I think my point is that I mustn’t be too hard on myself. Grace is necessary, all the time. However, doing bridal makeup over the past couple years has been an extremely helpful exercise in letting other brides “have their turn”. When I offer my services, it can’t be about me, at all. I mean, the groom literally could not care less who applied the blush on his bride’s face. In fact, he may not even realize that she’s wearing blush and he couldn’t be bothered with such trivial things on a day like this, anyhow. So in summary, doing wedding makeup tends to mean (though not guarantee) that my heart and talents will be focused outward, instead of focused inward on myself. Now, again, this is no surefire exercise in self-help. Believe me- I can stare a bride straight in the eye and have only thoughts for me and my own vanity. Real talk. But the point is to do things that put a selfless heart attitude into practice. Sometimes, if you keep eating the broccoli even though you initially hated it, you begin to love and appreciate and gravitate toward it naturally because of its known goodness for you. And your taste actually begins to change. Though I will say that I hate to use broccoli as an example because it’s now trendy to like it. Anyways.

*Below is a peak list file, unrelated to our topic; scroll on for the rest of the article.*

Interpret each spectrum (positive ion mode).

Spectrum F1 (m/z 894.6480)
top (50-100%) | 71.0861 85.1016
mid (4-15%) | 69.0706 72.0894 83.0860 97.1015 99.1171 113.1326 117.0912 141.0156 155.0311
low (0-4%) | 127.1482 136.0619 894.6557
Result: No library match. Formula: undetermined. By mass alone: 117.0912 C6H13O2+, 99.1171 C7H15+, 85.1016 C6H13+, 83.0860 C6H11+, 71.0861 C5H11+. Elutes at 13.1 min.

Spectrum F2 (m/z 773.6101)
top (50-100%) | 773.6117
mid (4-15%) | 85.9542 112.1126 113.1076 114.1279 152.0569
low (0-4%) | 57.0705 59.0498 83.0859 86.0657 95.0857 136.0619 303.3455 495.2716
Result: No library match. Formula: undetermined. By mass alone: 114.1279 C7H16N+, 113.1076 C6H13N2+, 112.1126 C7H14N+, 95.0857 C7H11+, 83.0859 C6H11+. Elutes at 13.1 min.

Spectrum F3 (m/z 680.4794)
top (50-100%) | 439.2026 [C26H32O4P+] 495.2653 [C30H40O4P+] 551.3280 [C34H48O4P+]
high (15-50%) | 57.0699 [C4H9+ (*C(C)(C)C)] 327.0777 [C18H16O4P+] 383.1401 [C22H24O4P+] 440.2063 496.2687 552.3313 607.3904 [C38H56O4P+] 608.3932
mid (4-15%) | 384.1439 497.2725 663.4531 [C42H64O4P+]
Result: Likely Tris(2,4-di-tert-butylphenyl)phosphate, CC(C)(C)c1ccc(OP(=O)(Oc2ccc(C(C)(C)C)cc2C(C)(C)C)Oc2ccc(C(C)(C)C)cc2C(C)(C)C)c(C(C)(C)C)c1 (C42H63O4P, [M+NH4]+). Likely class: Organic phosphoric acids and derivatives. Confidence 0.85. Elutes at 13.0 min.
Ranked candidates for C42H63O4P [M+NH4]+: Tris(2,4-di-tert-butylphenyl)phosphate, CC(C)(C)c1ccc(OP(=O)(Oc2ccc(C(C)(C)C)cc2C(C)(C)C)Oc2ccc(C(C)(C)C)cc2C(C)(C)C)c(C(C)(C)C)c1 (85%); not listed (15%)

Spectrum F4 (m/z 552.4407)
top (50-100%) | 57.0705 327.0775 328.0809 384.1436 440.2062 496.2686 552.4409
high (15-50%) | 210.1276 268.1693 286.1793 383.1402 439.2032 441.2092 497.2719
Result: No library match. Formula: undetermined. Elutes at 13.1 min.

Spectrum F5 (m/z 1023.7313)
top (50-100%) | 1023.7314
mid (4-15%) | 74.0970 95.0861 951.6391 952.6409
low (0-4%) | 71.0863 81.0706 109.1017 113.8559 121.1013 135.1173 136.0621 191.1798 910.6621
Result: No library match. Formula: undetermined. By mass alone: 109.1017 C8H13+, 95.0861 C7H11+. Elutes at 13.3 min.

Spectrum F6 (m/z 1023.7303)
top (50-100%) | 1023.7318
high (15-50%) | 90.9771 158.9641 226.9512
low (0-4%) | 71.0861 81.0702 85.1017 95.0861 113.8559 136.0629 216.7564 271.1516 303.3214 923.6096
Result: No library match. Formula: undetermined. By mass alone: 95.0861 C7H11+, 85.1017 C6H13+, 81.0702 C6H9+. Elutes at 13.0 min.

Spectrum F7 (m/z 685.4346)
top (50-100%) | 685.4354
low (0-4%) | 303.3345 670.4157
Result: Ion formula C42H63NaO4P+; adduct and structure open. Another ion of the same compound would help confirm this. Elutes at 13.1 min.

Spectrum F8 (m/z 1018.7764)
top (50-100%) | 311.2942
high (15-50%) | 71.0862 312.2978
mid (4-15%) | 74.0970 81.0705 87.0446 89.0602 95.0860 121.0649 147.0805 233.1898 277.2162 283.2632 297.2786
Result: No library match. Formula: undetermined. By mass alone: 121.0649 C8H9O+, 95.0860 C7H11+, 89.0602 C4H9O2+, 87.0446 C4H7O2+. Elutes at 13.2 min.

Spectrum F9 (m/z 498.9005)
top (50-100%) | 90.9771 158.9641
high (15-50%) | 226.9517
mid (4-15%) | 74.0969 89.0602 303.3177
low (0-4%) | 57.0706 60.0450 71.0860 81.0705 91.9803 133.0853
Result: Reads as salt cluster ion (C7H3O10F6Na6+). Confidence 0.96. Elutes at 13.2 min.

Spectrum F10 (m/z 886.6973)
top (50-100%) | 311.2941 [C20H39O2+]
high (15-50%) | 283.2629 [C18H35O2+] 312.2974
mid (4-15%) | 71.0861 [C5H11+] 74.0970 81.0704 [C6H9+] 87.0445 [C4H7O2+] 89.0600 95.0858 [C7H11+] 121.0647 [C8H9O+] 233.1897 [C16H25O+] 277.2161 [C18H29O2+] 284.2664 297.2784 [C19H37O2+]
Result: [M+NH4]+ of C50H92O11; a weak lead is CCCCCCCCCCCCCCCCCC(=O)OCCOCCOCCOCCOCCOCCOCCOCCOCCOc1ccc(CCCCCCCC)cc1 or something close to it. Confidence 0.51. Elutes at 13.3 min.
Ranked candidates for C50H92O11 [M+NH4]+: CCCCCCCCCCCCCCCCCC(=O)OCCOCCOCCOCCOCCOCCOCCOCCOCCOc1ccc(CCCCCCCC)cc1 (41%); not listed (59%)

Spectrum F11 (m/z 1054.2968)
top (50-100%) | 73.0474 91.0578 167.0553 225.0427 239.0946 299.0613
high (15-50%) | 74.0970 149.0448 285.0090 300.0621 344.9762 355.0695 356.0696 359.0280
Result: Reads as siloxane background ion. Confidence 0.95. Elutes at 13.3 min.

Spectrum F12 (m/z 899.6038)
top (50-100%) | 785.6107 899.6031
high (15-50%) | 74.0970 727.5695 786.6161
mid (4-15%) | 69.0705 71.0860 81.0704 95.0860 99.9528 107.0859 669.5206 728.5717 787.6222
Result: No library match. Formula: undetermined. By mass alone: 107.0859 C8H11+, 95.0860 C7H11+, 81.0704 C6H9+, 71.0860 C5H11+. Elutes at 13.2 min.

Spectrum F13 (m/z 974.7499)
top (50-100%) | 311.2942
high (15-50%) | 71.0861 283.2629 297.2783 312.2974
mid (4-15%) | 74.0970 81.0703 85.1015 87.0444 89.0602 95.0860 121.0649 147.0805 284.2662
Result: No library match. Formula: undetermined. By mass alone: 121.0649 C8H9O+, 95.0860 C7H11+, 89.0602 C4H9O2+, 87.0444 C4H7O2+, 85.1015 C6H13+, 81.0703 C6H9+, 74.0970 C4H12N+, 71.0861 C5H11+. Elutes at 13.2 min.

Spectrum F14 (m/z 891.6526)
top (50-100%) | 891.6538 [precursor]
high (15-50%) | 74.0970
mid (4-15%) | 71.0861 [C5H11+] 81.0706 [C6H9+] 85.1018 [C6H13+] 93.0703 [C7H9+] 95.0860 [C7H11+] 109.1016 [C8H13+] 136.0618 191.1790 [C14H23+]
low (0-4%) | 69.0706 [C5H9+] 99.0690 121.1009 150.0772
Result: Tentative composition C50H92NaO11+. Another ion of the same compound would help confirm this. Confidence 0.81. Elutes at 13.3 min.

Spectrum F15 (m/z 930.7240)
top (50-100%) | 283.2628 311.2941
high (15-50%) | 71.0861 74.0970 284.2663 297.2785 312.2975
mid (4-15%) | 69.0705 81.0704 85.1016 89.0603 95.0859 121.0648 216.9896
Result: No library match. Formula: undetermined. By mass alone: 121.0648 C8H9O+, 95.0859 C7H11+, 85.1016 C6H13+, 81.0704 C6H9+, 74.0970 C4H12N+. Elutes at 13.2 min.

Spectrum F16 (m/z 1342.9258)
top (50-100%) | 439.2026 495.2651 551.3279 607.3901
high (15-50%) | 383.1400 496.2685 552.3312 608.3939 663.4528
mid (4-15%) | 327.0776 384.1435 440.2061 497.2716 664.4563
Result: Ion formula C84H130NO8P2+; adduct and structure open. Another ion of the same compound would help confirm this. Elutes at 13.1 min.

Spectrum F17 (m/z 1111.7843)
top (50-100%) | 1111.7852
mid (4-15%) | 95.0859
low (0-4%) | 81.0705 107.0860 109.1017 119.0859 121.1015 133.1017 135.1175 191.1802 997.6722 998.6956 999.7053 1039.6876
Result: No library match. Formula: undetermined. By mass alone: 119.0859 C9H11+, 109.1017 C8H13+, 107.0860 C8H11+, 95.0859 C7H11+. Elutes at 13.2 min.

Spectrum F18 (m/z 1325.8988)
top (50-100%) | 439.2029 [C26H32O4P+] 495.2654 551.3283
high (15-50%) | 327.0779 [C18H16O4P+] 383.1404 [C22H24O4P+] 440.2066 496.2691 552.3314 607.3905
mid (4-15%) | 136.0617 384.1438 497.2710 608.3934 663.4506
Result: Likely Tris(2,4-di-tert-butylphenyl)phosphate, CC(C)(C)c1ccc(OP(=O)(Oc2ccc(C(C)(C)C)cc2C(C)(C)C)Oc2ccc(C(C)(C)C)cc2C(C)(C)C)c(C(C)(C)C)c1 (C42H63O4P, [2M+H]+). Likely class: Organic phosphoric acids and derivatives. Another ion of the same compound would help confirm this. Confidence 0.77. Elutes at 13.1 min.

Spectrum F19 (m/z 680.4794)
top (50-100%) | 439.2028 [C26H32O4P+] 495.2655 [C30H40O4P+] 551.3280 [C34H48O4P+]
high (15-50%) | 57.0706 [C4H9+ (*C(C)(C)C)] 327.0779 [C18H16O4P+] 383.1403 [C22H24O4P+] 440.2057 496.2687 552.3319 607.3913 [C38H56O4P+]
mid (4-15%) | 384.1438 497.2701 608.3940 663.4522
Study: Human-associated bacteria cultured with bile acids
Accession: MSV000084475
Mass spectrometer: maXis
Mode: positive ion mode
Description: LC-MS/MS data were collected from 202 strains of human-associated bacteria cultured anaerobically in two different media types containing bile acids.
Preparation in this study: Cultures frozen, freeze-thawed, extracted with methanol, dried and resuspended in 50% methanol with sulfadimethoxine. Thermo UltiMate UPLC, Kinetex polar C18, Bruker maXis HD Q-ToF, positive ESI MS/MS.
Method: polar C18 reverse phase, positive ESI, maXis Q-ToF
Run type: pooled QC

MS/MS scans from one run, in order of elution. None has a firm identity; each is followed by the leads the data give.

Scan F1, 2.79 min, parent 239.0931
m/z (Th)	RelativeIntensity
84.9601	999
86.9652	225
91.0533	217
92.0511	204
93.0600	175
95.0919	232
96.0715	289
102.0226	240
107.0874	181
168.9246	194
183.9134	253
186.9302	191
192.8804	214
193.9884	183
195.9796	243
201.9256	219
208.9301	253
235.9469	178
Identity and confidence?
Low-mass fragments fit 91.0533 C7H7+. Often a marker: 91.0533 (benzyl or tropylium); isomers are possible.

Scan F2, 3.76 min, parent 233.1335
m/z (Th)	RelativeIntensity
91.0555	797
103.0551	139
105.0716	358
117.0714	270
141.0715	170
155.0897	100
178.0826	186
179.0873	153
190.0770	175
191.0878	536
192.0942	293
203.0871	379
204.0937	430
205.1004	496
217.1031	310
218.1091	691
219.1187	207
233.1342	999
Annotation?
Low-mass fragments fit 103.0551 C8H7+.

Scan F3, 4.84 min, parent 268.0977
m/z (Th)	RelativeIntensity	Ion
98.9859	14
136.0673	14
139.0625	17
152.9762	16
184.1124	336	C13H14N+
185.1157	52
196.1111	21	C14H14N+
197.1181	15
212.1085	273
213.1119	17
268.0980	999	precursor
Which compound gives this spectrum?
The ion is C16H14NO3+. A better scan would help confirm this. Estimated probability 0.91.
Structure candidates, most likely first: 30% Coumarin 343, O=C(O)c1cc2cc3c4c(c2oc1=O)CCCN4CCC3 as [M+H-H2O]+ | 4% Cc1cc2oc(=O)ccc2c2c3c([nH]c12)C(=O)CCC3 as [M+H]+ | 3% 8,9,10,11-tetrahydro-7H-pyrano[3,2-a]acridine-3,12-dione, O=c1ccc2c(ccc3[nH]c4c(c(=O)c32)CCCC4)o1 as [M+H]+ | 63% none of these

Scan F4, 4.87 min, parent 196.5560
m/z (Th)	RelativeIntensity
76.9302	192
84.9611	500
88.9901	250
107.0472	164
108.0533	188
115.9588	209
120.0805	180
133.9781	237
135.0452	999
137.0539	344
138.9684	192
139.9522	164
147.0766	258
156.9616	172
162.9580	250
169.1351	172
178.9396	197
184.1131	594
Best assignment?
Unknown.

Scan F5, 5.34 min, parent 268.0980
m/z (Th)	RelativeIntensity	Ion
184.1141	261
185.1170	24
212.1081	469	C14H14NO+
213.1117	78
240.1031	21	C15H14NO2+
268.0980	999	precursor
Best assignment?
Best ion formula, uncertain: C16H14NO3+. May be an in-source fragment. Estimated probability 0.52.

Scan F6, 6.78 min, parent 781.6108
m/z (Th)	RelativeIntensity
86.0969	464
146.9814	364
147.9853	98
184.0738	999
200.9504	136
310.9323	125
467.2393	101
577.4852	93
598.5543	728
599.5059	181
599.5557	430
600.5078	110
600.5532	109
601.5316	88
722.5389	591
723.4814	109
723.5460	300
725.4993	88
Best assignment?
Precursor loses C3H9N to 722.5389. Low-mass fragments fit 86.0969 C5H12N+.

On to the stuff that really interests you: I had the privilege of doing makeup for two brides under considerably relaxed circumstances this year (or at least, they were relaxed circumstances to me, as I know that’s rarely the case from the bride’s point of view). One bride had been enjoying the planning and preparing for an adorable Star Wars-themed wedding, though calling it “themed” doesn’t really do it justice. The entire bridal party was dressed in high-quality costume, there were basically what you’d call set pieces in the backyard surrounding guests, and each detail was given careful attention and thought so that it might reflect the cinematic theme. I have to say that I was pretty impressed! Cheryl was walked down the aisle by none other than Darth Vader, and even the guests were dressed up!